Longtime educator moves into role with Big Brothers Big Sisters

Published 4:32 pm Wednesday, February 26, 2014

Christopher Little / Hattiesburg American —Angie Sides started in November as program specialist for Big Brothers Big Sisters for the Pine Belt.

Christopher Little / Hattiesburg American —Angie Sides started in November as program specialist for Big Brothers Big Sisters for the Pine Belt

The following story was written by Haskel Burns and originally published in The Hattiesburg American.  It was run as a special in The Prentiss Headlight.

Angie Sides is no stranger to working with and helping children.

In fact, she’s spent most of her life doing just that, having recently retired from a 28-year career as a special education teacher in the Hattiesburg- and Petal-area school systems.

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So it’s no surprise that in November, she was chosen as the Hattiesburg-area program specialist for the Pine Belt Big Brothers Big Sisters. The organization’s goal is to help all children reach their potential through professionally-supported, one-to-one relationships with volunteer mentors.

Sides takes over the position from Joy Davis, who accepted a job with Southeast Rural Health Initiative in 2010.

“When I taught at Hattiesburg, I actually had several of my students that were matched with a mentor, so that was how I found out about the program,” Sides said. “It’s something I always wanted to do, really, because I just have a love of working with kids. When I had the opportunity to do this, I jumped at it.”

The mission of the program — which is aimed at children from 6 to 18 years old — is to provide young people facing adversity with a positive experience or relationship that they might not have had otherwise.

A mentoring program can be either community-based or site-based. In site-based programs, the mentor spends time with the child at school, while in community-based programs the mentor treats the child to a movie or perhaps a nice meal at a restaurant.

Site-based programs usually require the mentor to spend at least one hour a week with the child, while community-based programs require about four to six hours of the mentor’s time every week. Each mentor must undergo an application process and a thorough background check, as well as be approved by the child’s parents before being placed in the program.

“We interview the mentor personally, we interview the parents personally, we interview the child personally,” Sides said. “We want to make sure it’s a good situation and a good match.

“We also try to match personalities to situations. For instance, there might be a mentor that has grown up in a divorced home, and if the child is also going through something like that, then both parties can relate to that situation.”

Since starting her new position, Sides already has matched 15 children with mentors and wants to have that total up to 100 by September. Shaun Hollywood, a Southern Miss freshman who mentors a Hattiesburg child, said that goal is attainable with Sides at the helm.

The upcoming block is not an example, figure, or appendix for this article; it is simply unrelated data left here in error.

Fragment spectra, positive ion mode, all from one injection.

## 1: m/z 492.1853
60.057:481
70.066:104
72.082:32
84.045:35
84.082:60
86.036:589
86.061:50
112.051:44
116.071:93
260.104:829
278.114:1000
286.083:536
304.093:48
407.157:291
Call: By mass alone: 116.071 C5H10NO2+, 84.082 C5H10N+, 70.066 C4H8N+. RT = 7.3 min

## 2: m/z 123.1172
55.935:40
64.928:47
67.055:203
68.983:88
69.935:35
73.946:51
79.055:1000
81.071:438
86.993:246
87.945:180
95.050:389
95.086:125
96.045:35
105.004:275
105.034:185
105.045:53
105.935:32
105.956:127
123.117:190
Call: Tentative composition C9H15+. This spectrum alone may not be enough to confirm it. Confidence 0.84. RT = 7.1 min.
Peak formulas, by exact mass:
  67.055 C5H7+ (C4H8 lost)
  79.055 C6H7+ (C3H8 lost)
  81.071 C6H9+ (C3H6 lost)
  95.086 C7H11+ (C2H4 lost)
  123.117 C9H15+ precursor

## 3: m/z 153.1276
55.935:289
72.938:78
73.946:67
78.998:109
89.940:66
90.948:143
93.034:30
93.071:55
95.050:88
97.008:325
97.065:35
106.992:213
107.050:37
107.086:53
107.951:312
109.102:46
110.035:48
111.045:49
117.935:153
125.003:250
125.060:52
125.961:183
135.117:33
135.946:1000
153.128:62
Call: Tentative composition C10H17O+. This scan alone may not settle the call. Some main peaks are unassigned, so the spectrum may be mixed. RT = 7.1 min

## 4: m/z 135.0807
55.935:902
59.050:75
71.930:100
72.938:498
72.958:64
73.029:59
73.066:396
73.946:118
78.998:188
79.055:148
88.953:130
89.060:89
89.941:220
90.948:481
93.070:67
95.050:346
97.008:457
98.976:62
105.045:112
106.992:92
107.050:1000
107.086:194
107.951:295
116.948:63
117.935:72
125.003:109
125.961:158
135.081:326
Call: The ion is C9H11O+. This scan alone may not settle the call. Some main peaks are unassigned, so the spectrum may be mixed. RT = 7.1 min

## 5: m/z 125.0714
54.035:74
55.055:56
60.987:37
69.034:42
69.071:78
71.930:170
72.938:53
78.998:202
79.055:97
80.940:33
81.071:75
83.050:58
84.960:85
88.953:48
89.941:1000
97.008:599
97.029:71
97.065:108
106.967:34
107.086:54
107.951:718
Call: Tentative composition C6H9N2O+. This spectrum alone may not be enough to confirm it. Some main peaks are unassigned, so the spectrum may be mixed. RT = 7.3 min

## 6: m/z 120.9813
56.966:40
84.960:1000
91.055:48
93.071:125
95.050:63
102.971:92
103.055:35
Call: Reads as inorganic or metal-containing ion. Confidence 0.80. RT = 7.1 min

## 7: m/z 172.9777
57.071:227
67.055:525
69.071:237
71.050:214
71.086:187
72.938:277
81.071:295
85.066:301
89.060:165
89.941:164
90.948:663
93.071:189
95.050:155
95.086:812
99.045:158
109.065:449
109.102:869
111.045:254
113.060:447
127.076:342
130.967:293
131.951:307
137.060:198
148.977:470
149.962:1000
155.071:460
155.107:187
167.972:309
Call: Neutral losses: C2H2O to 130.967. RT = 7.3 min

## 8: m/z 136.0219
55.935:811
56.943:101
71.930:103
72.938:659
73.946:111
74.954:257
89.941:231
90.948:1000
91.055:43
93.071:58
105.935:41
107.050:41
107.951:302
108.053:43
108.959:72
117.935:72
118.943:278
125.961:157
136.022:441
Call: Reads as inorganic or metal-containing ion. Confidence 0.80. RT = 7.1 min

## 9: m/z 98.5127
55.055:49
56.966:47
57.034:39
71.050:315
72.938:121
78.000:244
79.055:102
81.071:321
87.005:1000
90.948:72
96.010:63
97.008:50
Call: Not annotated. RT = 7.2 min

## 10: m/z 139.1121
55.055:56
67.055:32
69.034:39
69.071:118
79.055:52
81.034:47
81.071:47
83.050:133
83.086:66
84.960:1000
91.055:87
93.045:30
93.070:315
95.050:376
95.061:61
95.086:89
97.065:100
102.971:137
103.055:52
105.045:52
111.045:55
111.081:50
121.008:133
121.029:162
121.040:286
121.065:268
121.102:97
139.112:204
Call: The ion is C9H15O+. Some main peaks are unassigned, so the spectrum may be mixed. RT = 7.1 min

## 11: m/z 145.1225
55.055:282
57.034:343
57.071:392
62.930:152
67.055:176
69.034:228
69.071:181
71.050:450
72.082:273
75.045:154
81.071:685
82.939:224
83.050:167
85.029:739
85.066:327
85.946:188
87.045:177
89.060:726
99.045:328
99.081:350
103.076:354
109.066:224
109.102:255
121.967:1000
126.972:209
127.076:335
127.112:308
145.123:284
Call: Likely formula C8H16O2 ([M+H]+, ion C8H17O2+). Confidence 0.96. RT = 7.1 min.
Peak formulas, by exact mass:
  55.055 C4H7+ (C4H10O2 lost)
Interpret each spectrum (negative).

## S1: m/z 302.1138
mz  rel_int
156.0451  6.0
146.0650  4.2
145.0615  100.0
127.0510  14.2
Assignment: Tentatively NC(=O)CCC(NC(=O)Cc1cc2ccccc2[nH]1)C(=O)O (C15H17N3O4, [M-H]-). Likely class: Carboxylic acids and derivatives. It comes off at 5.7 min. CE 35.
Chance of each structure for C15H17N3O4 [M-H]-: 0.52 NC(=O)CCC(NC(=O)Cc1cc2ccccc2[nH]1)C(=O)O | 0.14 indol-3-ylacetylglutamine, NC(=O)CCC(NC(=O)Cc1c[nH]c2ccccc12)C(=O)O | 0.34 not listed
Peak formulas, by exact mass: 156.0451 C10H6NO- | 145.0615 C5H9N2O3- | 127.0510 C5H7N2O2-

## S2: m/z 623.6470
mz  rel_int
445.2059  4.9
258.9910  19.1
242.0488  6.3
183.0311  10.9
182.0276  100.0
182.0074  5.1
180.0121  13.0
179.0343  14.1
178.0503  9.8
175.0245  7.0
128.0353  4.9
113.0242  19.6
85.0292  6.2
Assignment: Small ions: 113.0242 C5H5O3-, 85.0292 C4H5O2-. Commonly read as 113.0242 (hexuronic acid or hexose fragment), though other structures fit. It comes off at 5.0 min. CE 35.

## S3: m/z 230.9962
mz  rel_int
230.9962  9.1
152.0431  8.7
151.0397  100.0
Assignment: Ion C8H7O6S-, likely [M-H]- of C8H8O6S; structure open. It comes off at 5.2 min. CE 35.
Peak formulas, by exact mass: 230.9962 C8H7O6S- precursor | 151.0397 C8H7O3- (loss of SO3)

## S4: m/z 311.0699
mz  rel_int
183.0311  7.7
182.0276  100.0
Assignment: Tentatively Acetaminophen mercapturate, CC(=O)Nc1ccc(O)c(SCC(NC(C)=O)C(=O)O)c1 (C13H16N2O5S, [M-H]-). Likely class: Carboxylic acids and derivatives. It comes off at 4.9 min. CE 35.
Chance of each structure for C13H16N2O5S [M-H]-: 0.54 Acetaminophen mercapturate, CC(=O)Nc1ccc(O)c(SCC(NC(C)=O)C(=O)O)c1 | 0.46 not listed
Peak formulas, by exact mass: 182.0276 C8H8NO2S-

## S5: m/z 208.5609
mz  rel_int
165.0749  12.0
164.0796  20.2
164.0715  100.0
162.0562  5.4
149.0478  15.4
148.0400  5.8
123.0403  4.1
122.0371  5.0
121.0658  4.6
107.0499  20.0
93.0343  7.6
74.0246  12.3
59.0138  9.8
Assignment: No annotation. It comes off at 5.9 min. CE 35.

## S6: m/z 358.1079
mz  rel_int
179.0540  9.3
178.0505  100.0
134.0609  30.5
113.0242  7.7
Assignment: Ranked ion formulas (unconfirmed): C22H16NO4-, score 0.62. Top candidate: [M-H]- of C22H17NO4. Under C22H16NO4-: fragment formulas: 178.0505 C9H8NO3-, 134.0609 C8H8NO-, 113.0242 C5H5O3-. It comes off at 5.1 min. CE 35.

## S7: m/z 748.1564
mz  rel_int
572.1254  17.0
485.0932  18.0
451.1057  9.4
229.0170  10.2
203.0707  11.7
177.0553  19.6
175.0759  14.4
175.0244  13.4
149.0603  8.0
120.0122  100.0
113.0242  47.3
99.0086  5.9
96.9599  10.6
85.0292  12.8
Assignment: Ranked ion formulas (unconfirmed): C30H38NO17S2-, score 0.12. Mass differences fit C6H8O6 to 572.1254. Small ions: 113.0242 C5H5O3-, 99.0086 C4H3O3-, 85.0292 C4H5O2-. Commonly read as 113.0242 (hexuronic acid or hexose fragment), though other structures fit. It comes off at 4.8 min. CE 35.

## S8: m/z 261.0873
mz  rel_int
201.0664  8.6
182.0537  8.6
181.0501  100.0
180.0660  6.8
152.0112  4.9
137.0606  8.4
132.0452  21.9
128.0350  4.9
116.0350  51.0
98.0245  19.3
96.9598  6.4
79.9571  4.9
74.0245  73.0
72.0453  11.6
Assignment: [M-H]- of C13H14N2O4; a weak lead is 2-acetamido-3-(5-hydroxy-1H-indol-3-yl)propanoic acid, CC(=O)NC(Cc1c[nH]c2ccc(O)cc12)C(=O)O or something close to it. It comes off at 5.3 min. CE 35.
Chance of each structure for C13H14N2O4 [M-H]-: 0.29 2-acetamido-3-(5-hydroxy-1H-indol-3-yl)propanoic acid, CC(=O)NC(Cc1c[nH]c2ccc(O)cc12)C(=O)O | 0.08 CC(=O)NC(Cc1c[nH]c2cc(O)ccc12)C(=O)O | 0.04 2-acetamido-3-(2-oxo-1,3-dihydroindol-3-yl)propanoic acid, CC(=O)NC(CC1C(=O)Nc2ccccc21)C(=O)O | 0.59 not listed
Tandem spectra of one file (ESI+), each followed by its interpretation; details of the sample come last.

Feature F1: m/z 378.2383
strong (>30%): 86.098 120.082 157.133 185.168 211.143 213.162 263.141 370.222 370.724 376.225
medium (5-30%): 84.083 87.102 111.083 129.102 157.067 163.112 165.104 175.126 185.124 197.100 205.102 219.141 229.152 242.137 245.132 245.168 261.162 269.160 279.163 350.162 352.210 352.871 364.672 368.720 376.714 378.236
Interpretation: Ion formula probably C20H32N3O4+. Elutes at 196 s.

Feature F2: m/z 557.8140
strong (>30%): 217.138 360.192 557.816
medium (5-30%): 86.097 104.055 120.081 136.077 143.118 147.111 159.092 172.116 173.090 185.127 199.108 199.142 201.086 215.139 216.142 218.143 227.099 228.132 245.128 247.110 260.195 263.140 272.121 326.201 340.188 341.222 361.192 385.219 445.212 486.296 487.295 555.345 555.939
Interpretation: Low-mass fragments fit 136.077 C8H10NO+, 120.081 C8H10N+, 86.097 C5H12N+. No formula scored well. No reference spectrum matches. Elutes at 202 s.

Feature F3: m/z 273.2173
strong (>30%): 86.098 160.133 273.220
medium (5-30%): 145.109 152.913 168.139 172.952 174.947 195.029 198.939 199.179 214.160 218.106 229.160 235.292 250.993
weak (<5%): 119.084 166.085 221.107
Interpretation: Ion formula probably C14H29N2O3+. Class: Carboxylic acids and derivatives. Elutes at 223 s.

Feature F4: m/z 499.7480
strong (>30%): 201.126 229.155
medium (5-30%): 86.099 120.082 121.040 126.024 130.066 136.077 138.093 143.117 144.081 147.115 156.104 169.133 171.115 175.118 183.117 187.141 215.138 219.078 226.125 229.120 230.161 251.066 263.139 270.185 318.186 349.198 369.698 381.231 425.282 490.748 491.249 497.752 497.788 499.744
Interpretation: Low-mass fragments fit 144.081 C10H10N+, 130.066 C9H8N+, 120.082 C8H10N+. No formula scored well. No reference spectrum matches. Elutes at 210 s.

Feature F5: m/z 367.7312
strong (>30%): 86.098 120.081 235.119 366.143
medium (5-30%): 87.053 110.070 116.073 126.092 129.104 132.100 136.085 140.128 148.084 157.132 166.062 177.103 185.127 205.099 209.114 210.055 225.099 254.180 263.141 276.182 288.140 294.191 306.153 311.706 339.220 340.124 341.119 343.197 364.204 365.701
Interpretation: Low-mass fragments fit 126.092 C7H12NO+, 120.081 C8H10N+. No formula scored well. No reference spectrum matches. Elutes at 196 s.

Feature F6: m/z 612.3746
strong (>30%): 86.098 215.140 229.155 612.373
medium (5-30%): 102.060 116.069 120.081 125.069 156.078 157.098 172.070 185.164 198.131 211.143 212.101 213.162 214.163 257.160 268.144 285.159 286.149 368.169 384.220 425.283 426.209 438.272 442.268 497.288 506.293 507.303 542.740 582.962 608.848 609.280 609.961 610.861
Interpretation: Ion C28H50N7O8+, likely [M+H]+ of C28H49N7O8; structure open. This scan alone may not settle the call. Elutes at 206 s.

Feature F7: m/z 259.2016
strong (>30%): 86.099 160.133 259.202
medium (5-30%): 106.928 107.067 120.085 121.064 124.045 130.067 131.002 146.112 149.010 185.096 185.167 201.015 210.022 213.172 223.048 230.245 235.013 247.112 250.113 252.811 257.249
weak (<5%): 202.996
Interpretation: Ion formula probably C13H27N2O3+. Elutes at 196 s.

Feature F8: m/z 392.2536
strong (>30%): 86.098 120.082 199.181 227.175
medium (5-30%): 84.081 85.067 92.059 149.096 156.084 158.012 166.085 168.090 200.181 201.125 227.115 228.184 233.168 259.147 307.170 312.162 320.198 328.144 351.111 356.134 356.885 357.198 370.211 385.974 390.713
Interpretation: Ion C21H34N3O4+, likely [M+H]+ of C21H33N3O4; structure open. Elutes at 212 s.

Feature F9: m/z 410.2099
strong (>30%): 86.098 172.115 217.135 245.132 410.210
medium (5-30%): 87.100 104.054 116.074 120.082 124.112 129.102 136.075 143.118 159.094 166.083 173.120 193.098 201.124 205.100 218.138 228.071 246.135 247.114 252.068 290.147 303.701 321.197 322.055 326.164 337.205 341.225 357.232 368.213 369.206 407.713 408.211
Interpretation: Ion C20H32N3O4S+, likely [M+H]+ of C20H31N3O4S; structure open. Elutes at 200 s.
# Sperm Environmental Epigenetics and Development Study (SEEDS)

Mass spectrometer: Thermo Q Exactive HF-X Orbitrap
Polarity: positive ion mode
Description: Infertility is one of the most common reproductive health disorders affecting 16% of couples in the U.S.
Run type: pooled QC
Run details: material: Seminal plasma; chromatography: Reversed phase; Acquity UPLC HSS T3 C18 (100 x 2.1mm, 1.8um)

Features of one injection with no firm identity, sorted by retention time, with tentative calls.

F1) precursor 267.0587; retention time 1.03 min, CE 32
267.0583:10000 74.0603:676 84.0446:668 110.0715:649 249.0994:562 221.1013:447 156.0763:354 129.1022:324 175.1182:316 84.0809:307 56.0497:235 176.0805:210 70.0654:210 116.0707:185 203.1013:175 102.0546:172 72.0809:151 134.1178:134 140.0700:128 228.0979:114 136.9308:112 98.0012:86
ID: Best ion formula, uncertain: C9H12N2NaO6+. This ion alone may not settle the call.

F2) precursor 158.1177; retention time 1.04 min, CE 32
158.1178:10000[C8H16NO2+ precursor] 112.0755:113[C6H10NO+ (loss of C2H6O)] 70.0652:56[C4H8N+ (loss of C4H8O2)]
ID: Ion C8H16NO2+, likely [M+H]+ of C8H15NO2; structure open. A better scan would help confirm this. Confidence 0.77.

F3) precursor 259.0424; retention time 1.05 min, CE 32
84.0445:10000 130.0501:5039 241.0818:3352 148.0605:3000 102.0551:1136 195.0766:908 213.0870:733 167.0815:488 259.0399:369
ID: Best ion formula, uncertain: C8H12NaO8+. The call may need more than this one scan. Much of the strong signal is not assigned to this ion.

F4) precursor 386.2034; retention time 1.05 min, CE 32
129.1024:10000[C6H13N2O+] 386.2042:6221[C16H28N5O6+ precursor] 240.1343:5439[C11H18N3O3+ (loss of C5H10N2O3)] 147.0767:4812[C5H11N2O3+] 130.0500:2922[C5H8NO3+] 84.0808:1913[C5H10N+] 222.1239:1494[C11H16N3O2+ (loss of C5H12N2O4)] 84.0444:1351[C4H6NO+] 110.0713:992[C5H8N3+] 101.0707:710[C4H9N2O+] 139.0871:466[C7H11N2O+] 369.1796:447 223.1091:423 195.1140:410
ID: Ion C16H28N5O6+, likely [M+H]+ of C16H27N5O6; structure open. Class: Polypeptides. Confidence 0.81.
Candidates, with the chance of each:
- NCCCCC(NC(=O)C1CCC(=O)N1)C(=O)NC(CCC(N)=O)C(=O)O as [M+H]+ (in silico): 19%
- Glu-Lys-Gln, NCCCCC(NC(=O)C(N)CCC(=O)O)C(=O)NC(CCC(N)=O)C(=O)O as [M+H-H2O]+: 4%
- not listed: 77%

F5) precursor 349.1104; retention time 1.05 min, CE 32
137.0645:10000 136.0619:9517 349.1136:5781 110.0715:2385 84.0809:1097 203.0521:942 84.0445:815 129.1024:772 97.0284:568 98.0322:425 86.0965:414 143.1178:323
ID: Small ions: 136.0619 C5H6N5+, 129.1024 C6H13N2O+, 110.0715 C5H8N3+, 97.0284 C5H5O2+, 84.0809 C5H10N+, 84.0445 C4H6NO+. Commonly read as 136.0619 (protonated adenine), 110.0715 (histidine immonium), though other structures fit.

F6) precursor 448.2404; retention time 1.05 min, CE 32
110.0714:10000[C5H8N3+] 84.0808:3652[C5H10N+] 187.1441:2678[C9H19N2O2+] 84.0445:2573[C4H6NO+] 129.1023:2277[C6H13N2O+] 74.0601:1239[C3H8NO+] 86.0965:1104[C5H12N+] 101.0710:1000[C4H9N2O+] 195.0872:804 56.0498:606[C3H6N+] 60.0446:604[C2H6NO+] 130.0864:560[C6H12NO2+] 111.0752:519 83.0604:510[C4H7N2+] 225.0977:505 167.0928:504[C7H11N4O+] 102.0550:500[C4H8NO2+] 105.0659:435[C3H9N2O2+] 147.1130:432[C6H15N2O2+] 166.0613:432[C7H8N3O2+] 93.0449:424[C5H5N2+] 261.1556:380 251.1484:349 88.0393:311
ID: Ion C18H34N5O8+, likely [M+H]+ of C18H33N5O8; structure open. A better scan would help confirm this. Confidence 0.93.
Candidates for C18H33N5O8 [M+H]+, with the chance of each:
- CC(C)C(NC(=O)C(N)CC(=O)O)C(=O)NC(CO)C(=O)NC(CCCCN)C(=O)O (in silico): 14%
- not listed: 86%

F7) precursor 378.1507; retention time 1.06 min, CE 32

“She’s an awesome fit (for the organization) in my opinion because she’s really outgoing,” he said. “She’s really involved and she dedicates herself to it. She’s always checking in with us, wanting to hear more about our experiences, and … she even reaches out to other programs to see what tips or help they can offer us.”

Attributes like those were a big part of why Sides was chosen for the position, according to Petal-area program specialist Nancy Hullum.

“She rose to the top of the list,” she said. “With her teaching background, she has experience with not only children but parents as well. She knows the school system, and people in the system know her face and she has instant credibility. People know she’s going to do what she says she’s going to do.”

Because the program specialist position had been vacant for more than two years, Sides had her work cut out for her when she took over the program, but Hullum said that didn’t slow Sides down in the least.

“With (the position being vacant for so long), you lose all your matches, and you also have to rebuild that trust with teachers and principals,” Hullum said. “She’s having to rebuild the Hattiesburg program, but she’s done all the right things from the beginning — making contacts, going to see people, getting her name out there and just letting everyone know that we’re back and here to stay.”

Sides’ next step is to attract more mentors. To do that, the organization will host events such as Bowl for Kids’ Sake, a fundraiser that will be held in April at Hub Lanes in Hattiesburg.

Currently, there are 700-800 mentor/child pairings in Mississippi, and Sides hopes to help build that number up to about 1,000 within the next couple years. That would certainly have a huge impact on the state’s children — according to numbers provided by Big Brothers Big Sisters of Mississippi, children in the program are 46 percent less likely to begin using illegal drugs, 27 percent less likely to begin using alcohol and 52 percent less likely to skip school.

“It’s just cool being there for someone,” Hollywood said. “I see the program getting bigger with us getting out there and spreading the word.”

For Sides, there’s not too much else she can imagine herself doing.

“I can’t say it’s more rewarding than teaching, but it definitely fulfills that feeling of accomplishment,” she said. “Parents are constantly calling me and texting me, telling me what a positive impact it’s had on their children. I love it.”

Angie is the daughter of Buddy and Mary Ann Steverson of Prentiss.